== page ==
Maybe I’m an incurable skeptic (a helpful trait when one writes columns about television for a living), but sometimes the storylines and characters that some TV shows expect you to accept on more or less face value don’t quite measure up to the level of acceptance they’re striving for.
Here are three examples of shows a lot of people like, but I’m not buying.
“Ray Donovan”: Now in the midst of its second season on Showtime, “Ray Donovan” stars Liev Schreiber as the title character. He’s a tough guy originally from South Boston who has relocated to southern California, where he works for a powerful law firm as a “fixer” – i.e., a guy who gets the firm’s famous clients out of various jams before the press gets wind of them.
He’s a charismatic character and Schreiber is great in it. But there’s only one problem: Ray is rarely seen in the show fixing anything. Sure, there have been a handful of situations in the show’s one-and-three-quarter seasons where Ray successfully kept the lid on a potential scandal or two. But this season, his strategy for “fixing” various situations has amounted to little more than confronting various people, scowling at them and then ordering them to cease making a problem for him. And they’re just not listening -- which means this show about a fixer needs to be fixed.
“Sons of Anarchy”: This FX drama series about a northern California motorcycle gang is possibly the most unconvincing show on TV (with the show highlighted below running a close second).
I’m no expert on the real-life organizations on which this fictional motorcycle club is based, but I am convinced that if the real-life clubs were committing mass murders as openly as the “Sons,” they would eventually be shut down even if it took the United States Army to do it.
It’s just two episodes into the new season and the death toll is so high, it isn’t even calculable. At least four people were gunned down in the season premiere Sept. 9, followed a week later by the massacre of untold numbers of Chinese gangsters in what looked like a rural barnyard. And in next week’s episode, at least one more massacre will take place inside a warehouse.
So what’s so unconvincing? That all this mayhem can be committed in broad daylight without a single witness, or more to the point, any individual in a position of law enforcement ever getting wind of the fact that, just a few miles up the highway a bit, some motorcycle gang members ambushed a Chinese gang with high-powered automatic weapons and killed every last one of them? Or they wiped out another group of gang members in a warehouse at a time at midday when, luckily, there wasn’t a single other soul around in the entire vicinity? I’m definitely not buying this.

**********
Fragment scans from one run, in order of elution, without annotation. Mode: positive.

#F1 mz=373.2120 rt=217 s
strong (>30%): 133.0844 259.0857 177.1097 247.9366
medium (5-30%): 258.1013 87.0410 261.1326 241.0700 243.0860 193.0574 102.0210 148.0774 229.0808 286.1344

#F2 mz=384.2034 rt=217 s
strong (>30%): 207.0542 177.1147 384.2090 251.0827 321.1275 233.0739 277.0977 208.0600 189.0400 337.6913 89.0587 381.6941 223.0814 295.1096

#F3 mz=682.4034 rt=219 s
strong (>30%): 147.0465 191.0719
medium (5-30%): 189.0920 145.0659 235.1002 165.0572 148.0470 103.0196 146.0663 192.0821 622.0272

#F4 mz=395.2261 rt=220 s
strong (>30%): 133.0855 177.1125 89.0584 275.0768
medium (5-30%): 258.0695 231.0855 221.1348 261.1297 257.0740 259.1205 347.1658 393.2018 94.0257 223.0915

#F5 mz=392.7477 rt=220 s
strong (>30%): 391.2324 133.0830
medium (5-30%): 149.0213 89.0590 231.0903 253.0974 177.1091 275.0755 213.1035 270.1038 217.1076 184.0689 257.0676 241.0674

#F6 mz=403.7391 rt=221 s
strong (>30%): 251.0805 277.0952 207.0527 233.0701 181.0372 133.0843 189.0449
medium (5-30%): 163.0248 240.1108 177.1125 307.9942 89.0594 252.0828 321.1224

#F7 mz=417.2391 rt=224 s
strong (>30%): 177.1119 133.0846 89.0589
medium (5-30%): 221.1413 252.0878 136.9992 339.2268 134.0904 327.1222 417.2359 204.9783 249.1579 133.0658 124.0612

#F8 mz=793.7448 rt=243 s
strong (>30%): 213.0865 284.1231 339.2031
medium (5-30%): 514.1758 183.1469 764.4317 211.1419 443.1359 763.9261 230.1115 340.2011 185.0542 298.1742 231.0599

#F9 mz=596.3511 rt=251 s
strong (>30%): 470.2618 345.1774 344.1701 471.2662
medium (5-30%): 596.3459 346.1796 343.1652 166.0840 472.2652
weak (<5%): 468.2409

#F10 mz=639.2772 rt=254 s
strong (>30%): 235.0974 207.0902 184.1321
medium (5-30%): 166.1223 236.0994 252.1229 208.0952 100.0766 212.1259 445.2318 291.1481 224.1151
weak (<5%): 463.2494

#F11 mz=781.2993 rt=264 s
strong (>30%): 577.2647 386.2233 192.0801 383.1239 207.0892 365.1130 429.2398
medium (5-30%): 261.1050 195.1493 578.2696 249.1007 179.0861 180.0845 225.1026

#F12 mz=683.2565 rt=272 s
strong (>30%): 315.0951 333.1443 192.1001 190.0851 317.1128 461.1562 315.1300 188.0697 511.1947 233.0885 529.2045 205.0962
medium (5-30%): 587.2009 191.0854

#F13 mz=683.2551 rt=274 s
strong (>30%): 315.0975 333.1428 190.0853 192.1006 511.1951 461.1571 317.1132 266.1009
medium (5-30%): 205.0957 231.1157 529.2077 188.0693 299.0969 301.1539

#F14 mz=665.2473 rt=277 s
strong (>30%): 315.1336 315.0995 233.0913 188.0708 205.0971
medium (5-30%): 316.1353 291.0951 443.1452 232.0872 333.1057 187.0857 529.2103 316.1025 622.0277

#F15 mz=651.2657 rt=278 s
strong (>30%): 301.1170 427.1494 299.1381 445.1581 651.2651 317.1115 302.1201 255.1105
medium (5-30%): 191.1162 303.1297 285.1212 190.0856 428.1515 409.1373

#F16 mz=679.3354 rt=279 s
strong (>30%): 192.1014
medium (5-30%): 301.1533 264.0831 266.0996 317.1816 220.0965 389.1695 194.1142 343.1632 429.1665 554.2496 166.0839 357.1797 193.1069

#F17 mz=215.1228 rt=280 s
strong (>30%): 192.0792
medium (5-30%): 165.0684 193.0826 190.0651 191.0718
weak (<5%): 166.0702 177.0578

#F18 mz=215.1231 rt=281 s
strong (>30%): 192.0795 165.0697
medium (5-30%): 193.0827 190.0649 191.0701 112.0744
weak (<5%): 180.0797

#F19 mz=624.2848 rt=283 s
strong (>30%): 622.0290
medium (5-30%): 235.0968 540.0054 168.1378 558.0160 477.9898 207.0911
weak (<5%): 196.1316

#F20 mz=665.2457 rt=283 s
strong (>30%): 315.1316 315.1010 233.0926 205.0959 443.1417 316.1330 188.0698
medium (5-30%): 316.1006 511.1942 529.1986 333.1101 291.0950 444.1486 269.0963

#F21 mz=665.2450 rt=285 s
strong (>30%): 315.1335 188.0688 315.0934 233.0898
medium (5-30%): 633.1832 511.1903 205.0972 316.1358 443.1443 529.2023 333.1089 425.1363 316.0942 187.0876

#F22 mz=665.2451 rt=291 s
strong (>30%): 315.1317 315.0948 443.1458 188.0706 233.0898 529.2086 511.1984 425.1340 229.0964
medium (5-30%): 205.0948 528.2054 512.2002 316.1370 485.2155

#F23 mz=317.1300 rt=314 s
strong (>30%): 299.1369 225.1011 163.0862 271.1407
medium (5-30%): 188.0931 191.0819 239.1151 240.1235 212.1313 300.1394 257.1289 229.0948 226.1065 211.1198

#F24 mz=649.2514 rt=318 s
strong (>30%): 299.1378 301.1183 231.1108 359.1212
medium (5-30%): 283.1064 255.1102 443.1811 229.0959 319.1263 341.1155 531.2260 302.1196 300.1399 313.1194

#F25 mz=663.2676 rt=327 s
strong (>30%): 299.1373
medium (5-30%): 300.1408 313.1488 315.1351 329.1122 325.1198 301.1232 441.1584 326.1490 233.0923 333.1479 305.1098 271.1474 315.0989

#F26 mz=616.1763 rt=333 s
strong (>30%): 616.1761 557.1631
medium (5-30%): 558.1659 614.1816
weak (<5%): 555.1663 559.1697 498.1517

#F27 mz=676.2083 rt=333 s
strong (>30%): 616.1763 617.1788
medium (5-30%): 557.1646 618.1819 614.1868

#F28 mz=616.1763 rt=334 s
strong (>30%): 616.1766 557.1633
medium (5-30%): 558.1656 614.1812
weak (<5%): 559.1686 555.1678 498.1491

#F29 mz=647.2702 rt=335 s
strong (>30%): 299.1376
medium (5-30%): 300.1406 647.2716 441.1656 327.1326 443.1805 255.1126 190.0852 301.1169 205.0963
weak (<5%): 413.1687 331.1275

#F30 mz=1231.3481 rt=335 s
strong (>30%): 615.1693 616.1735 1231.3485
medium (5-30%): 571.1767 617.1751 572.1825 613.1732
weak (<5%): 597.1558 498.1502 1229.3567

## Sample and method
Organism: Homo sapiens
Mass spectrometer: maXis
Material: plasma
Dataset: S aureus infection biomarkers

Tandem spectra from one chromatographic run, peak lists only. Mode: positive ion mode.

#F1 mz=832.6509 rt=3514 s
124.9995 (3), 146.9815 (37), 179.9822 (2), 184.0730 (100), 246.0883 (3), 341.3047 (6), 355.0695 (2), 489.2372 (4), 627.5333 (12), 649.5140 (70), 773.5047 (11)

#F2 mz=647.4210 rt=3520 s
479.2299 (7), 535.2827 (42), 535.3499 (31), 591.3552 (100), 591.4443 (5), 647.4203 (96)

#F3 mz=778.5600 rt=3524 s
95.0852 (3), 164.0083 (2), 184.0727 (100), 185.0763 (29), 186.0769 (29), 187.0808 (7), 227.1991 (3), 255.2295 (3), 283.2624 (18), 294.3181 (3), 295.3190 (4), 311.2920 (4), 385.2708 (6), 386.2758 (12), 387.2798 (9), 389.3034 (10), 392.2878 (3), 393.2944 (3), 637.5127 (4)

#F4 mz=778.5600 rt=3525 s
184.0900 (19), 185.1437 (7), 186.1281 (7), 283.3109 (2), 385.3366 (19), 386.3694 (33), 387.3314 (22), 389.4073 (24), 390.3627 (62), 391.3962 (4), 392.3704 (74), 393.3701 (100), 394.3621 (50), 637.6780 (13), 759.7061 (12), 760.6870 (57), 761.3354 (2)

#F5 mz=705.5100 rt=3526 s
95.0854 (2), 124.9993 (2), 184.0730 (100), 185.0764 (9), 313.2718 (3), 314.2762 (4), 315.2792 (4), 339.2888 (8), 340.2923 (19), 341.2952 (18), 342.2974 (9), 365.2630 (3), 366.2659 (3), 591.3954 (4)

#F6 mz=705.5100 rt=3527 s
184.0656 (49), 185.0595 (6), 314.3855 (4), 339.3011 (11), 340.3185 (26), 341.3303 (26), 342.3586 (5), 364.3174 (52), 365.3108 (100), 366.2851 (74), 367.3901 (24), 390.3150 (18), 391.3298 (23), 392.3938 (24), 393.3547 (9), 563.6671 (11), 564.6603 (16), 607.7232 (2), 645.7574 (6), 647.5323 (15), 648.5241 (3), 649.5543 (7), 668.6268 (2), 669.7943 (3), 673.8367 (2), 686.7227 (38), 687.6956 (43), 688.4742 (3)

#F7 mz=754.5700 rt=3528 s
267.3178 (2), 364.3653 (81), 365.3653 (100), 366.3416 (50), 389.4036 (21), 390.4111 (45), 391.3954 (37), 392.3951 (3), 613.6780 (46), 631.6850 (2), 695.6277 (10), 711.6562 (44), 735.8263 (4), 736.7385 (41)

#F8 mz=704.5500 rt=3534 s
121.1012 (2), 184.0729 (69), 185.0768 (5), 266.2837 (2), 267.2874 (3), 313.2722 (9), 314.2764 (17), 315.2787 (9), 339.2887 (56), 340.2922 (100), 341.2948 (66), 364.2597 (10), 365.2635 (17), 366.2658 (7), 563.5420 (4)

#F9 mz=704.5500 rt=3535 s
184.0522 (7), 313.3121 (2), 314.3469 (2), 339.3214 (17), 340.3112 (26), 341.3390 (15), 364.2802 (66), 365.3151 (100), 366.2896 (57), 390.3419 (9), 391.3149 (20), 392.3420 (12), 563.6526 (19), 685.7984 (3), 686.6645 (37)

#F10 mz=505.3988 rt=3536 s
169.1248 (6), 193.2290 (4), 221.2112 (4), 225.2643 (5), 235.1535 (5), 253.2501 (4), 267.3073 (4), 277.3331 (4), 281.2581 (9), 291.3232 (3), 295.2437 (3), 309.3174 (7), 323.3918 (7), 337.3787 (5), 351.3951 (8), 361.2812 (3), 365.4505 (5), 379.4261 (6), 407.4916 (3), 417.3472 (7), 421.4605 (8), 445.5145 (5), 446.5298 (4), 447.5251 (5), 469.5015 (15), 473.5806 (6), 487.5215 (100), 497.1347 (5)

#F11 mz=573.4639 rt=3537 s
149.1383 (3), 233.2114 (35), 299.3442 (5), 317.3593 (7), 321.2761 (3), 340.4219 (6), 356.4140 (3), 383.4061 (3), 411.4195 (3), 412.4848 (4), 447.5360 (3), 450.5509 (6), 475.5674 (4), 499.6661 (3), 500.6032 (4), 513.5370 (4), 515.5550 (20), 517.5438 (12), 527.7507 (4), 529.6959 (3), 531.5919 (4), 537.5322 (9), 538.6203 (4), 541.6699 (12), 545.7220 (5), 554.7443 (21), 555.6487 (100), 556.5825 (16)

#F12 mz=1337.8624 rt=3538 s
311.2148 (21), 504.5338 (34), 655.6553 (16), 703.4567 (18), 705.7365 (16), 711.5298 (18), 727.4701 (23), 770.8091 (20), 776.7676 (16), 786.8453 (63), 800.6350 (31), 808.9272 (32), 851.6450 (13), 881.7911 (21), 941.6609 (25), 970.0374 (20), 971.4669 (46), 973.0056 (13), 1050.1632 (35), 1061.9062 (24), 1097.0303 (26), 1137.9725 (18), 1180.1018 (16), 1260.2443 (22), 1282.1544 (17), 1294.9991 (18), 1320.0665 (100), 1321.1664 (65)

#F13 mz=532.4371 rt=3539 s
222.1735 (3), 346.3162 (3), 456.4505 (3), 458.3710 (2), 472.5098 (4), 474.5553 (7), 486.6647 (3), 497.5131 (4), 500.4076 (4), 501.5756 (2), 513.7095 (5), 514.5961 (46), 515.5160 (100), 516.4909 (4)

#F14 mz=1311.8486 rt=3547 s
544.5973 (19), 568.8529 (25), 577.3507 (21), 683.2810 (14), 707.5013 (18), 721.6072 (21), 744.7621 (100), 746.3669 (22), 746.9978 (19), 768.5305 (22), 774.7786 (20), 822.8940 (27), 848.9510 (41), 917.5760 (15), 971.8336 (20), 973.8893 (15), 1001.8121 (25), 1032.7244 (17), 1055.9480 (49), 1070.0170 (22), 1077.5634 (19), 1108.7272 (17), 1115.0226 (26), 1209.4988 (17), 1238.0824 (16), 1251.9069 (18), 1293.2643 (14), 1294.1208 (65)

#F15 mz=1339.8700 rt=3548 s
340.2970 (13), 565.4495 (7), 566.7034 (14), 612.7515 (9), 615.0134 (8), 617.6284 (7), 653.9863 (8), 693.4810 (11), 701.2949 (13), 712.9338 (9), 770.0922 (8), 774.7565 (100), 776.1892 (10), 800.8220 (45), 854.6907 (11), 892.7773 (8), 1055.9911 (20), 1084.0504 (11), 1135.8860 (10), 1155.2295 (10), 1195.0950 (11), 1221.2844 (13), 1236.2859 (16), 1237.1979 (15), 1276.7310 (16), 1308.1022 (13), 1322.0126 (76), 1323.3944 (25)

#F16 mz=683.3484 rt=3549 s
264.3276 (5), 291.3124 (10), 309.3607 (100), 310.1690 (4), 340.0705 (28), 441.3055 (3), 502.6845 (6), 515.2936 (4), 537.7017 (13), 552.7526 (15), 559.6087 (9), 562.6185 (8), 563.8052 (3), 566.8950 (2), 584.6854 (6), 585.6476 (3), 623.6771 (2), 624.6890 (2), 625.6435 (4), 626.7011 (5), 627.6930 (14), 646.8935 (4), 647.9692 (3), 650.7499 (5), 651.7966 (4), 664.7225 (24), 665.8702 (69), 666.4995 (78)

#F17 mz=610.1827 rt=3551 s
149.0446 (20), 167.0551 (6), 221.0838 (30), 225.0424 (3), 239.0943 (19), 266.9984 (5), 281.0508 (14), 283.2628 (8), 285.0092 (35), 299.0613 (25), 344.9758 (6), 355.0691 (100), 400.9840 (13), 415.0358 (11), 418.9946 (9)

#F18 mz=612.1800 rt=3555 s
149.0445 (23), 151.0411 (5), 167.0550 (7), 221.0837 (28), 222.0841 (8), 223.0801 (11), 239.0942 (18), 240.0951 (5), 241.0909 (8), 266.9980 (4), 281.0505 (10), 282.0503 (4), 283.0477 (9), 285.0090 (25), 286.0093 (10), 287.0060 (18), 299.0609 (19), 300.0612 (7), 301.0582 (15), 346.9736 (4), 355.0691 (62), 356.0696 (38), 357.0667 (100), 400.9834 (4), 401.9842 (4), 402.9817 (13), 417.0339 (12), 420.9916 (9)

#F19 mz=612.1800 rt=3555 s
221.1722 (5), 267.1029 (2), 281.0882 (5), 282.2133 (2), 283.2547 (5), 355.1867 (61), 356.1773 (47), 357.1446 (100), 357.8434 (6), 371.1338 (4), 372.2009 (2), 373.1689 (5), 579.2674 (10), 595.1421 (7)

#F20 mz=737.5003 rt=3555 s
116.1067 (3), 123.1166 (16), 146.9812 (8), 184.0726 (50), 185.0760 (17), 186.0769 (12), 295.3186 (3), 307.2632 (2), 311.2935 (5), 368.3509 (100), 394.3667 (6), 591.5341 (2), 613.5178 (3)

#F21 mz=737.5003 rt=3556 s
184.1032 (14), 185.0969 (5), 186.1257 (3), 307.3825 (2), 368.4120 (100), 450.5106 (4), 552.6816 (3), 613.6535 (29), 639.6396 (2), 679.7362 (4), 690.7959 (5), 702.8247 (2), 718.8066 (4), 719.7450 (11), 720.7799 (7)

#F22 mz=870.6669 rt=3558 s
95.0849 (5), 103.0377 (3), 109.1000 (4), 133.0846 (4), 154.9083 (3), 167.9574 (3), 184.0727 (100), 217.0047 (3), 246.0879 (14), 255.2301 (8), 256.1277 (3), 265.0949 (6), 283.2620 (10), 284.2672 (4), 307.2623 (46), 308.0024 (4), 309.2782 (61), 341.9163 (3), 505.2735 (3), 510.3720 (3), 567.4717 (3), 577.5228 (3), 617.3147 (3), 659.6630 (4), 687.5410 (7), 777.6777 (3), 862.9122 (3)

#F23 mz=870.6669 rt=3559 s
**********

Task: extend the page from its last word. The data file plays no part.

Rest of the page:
“Boardwalk Empire”: What’s not to buy here? Well, the impression I have never been able to shake while watching this show -- and I have followed this series avidly from the very beginning -- is the feeling that I’m watching a group of actors pretending to play people from the 1920s.
Yes, I know -- that’s what actors do; they pretend to play other people. That’s true, of course, but they’re supposed to convince you that they are those people. For some reason, when I watch “Boardwalk Empire,” the actors come across to me like they’re just a bunch of people who happen to be dressed in 1920s-style clothing. For reasons I can’t quite articulate, I am almost never convinced that they are actually in the 1920s. Who knows? Maybe this is why this expensive, high-profile HBO series never does well in the Emmy categories that honor acting, but usually wins an award or two for costumes and set decoration.
For some long-time watchers of “Boardwalk Empire,” including me, the most unconvincing part of the show is -- and always has been -- the lead actor, Steve Buscemi, playing the kingpin of Jazz Age Atlantic City, Nucky Thompson.
It’s not exactly a fresh opinion. Some critics have been suggesting that Buscemi was all wrong for the role ever since the show began in 2010. Now, as the show heads toward its conclusion in this fifth and final season, I have to admit they’re right.
There is one thing that has almost always bothered me about the Nucky character: Why was everyone so scared of this guy? He looked like the proverbial 98-pound weakling. So how did he come to exert so much power over everyone?
You know what I think? I’m not buying it!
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